Friday, September 19, 2014

Good evening.  This is the first post on my blog, and this morning we found out that the United Kingdom will remain the United Kingdom - for now.  As my mother is half Irish and half French but was born in merry old London Town, I had more than a passing interest in the outcome of the Scottish vote.

The truth is, I was torn for a number or reasons that I didn't expect.  I too am the product of a mixed marriage.  My mother was born in England, my father was born in Zimbabwe.  Regardless of color, there were times that the differences in my parents' background was very apparent.  I could imagine how there were those who might have lived both in England and Scotland might feel torn, or at the very least unwilling to say where their loyalties were because they didn't want to appear to be disloyal to either side.

Then there was the history - between 1700 and 1850 more than 130 wars or rebellions that the United Kingdom fought together. During that time they fought Napoleon together and so prevented France turning Europe into the United States of Europe.  Queen Victoria came to power in 1837 and the United Kingdom seemed to rule the world together.  After that the Scots, the English and the Irish survived two world wars together.  It is hard to look back at that kind of history and believe that it should be torn apart.  But none of this history was mine, it was my mothers.

I was born in a country that had declared UDI (Unilateral Declaration of Independence) from the United Kingdom six months after my birth.  When I was seven years old a civil war, that last seven years, began.  It was the war of a nation trying to determine who it was.  Right finally prevailed but at great cost and since then Zimbabwe, or more precisely, Zimbabweans have paid the price.  I could understand the struggle for independence.

So when the results were revealed after 11.00pm (EST) last night I sat listening to the BBC with a mix of emotions.

Then this morning on my FB page, a dear American friend (who is something of a rebel - even at 45) posted a message about the struggle continuing.  The fact that Scotland and England have been united for more than three hundred years and United States civil war ended in 1865, a mere 149 years ago, seemed to be lost on him. It didn't seem to occur to him that what was happening in Great Britain would be like Virginia telling the United States that they wish to be an independent country. The desire, at times, may be understandable but not always practical or good for the country when you consider the entirety of its history.

They say the desire for independence has been a generational one and I think that that may be true.  They reason, that if that is the case, then the days of Scotland and England remaining united are numbered. But I think all generations are divided between those that look forward to the future with hope and those that look back with pride and maybe a little sadness too.  Will each generation find a reason to say, "Yes, I understand the desire to be independent, but when I look back and see that all we have done together, aren't we better together."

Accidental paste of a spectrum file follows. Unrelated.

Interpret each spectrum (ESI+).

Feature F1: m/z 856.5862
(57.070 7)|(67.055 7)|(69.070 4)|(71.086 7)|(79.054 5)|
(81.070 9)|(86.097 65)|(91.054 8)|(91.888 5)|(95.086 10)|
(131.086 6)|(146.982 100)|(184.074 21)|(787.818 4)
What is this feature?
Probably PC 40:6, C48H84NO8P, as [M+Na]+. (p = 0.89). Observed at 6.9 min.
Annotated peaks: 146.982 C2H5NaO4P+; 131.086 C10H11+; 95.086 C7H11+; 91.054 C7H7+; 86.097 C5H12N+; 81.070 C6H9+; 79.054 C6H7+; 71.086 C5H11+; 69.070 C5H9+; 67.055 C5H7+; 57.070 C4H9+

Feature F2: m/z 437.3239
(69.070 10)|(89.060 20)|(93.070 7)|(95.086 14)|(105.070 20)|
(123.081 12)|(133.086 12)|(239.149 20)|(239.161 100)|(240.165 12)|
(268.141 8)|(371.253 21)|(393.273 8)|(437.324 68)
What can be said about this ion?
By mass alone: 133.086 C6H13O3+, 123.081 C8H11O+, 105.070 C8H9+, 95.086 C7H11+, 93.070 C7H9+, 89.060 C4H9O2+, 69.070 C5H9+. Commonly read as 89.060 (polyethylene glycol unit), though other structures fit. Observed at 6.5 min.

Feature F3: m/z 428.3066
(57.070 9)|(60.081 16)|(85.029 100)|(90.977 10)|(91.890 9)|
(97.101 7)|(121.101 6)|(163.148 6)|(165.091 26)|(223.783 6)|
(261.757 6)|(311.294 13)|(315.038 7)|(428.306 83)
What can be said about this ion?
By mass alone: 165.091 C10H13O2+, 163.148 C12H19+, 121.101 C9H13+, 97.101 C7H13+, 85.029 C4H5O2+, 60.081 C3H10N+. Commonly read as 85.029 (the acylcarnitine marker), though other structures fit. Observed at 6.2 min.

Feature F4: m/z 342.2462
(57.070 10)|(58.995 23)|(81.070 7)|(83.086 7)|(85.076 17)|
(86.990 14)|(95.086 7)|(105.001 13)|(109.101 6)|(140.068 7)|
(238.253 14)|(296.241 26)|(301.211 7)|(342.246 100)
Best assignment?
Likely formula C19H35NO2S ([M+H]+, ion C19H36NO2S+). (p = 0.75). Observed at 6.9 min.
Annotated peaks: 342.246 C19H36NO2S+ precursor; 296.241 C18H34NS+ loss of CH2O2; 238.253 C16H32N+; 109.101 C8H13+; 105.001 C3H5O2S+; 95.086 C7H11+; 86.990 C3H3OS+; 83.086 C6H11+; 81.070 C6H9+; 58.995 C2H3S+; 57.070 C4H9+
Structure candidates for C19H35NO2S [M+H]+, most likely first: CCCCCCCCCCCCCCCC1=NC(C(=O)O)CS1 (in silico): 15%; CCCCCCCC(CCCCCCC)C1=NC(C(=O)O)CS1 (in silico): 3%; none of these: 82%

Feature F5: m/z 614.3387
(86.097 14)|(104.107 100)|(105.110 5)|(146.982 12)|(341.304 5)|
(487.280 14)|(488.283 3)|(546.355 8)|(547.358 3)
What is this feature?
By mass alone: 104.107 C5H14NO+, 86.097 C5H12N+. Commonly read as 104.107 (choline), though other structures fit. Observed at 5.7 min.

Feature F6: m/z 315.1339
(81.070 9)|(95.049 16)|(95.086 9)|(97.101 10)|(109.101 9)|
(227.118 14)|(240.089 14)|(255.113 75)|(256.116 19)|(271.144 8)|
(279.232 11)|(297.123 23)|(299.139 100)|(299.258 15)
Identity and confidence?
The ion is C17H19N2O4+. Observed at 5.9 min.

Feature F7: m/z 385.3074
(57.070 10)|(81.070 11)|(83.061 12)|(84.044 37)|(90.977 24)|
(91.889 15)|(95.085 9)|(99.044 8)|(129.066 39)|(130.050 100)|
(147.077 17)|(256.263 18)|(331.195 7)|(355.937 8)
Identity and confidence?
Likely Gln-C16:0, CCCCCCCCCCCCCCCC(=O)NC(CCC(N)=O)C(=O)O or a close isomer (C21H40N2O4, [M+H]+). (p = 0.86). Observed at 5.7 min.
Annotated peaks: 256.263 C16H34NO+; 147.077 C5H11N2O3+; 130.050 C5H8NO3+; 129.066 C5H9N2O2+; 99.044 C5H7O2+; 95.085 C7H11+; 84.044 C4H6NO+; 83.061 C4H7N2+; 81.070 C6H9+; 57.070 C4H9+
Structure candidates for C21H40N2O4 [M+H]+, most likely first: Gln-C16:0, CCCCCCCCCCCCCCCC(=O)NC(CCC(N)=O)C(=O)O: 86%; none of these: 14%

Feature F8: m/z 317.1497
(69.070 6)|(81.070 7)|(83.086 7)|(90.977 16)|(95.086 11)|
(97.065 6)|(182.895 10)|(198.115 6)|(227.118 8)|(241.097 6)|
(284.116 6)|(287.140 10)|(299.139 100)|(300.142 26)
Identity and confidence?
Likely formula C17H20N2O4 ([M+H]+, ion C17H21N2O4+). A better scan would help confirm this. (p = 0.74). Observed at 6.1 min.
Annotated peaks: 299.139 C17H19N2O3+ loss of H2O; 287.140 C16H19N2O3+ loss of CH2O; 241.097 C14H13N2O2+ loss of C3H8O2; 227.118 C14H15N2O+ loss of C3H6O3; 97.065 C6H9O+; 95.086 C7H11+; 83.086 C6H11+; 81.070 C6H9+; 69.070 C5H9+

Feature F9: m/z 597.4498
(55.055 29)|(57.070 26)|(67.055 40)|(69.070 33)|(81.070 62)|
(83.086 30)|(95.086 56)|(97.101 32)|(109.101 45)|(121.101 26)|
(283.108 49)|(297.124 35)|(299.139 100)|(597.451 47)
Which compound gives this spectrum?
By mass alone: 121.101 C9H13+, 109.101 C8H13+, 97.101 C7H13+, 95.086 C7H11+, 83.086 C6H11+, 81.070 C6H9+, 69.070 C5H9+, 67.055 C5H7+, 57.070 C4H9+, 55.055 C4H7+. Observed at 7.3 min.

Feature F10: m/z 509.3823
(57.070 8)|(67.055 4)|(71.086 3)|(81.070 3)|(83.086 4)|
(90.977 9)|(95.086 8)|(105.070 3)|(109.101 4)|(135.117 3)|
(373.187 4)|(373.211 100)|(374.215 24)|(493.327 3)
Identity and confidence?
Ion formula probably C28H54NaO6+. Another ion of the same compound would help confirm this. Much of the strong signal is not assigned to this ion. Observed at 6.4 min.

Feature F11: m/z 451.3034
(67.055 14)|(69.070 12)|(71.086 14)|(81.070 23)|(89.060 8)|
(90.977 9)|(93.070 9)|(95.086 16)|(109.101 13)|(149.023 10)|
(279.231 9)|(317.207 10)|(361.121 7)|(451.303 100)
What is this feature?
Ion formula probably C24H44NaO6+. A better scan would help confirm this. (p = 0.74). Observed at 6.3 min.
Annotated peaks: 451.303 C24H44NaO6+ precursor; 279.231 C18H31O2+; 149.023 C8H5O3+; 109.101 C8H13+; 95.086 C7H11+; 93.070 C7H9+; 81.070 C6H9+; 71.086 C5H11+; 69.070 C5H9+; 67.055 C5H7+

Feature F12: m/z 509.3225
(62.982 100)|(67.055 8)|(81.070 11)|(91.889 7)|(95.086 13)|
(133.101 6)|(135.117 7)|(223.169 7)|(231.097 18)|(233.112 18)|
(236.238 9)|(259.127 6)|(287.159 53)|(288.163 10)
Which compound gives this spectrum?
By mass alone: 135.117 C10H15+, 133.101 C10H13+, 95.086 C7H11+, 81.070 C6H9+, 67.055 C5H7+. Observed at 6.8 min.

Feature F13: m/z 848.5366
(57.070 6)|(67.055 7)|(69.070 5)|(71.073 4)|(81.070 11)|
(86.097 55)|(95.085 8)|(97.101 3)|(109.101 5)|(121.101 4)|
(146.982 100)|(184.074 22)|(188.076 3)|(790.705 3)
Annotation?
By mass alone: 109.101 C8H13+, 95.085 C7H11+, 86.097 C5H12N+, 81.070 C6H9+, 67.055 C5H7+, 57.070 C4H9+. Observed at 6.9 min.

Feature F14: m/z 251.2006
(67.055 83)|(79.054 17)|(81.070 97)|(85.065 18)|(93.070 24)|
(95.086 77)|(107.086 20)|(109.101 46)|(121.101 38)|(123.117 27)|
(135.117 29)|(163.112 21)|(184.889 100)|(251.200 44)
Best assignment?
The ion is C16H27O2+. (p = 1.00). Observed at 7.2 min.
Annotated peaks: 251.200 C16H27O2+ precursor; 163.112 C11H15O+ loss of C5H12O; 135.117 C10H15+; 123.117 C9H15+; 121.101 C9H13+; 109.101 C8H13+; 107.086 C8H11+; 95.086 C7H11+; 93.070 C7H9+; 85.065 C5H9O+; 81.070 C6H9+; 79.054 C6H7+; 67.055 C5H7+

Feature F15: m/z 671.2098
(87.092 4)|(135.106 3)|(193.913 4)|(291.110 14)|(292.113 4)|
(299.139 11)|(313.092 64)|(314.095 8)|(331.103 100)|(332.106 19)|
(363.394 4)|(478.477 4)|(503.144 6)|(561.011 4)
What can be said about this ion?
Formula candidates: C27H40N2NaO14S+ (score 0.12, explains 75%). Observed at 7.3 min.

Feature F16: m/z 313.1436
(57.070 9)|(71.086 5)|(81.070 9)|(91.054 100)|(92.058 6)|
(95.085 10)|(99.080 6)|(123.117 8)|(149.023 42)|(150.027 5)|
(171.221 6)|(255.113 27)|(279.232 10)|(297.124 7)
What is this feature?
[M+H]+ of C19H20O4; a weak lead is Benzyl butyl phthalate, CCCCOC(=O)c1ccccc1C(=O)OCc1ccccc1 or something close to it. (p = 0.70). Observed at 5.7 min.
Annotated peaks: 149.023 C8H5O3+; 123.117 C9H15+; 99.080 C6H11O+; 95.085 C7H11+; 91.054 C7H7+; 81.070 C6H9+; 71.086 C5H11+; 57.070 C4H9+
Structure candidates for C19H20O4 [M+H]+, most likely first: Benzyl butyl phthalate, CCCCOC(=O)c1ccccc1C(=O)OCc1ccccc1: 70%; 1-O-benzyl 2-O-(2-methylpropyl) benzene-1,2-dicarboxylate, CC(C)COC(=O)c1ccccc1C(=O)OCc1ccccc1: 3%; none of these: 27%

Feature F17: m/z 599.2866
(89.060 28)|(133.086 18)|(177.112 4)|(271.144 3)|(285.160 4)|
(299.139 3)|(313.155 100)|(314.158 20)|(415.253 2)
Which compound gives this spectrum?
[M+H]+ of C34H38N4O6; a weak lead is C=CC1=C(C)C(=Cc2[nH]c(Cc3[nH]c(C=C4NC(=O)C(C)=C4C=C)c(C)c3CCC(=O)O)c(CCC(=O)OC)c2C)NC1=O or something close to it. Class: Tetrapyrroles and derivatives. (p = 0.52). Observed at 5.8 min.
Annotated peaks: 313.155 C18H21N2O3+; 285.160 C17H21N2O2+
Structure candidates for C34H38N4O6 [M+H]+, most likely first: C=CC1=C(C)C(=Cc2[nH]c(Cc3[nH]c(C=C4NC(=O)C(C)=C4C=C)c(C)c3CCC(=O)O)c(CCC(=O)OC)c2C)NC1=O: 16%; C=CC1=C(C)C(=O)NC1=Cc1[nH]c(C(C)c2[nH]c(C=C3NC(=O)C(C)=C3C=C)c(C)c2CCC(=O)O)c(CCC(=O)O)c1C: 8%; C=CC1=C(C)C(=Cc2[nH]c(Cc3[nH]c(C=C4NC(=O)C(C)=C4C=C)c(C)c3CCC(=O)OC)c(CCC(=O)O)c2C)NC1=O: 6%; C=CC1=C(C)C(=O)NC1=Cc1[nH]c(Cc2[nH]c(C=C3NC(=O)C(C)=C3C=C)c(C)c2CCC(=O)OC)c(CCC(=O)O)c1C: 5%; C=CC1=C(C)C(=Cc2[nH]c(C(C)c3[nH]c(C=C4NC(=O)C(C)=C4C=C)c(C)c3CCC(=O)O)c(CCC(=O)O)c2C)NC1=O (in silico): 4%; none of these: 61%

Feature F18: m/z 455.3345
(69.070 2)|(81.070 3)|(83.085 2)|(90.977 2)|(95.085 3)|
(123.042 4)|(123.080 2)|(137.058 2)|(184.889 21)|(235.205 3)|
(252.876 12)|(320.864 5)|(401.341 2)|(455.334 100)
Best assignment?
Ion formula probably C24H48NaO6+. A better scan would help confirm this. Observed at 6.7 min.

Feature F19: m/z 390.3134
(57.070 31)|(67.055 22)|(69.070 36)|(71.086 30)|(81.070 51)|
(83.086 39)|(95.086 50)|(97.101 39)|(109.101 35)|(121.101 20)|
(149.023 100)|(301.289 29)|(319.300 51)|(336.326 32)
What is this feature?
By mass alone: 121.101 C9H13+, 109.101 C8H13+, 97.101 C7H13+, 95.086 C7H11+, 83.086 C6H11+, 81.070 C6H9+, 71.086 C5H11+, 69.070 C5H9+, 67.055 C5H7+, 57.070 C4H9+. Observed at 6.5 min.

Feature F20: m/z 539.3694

We also must consider the fact that this is not the case of an oppressive regime.  Mary Queen of Scots, on the advice of her court, swore to a peaceful union in the 1560's.  The early 1700's saw Scotland and England being ruled by one monarch.  That is the date that is given as unification.  So the Scots and British have been living in harmony for quite some time now.

So I am little confused by #thestrugglecontinues and wish that we could find a way to discuss matters of politics in the same way parents might exchange advice on potting training. With the understanding that each situation is unique and different. We could talk without it sounding like a battle cry. This week the leader of the "yes" vote (Alex Salmond) made the mistake of calling them "Team Scotland".  What does that make the "no" vote. They are Scots too. That term is divisive and exclusionary and never helpful in reconciliation.

Finally, what is democracy if after an election the entire nation cannot live with the results?  We have seen it happen here in the United States.  If you don't like the results - sue them!  The bedrock of democracy should be that the whole protects the individual rights of the whole.  But the individual respects the majority will of the whole.

I am not sure that I will ever be sure how I feel about the outcome.  Maybe history will simply see this as a generation's desire to make its mark, to show they wished to forge their own path and many of them believed they had the strength to do it. Surely that is worth celebrating no matter the outcome.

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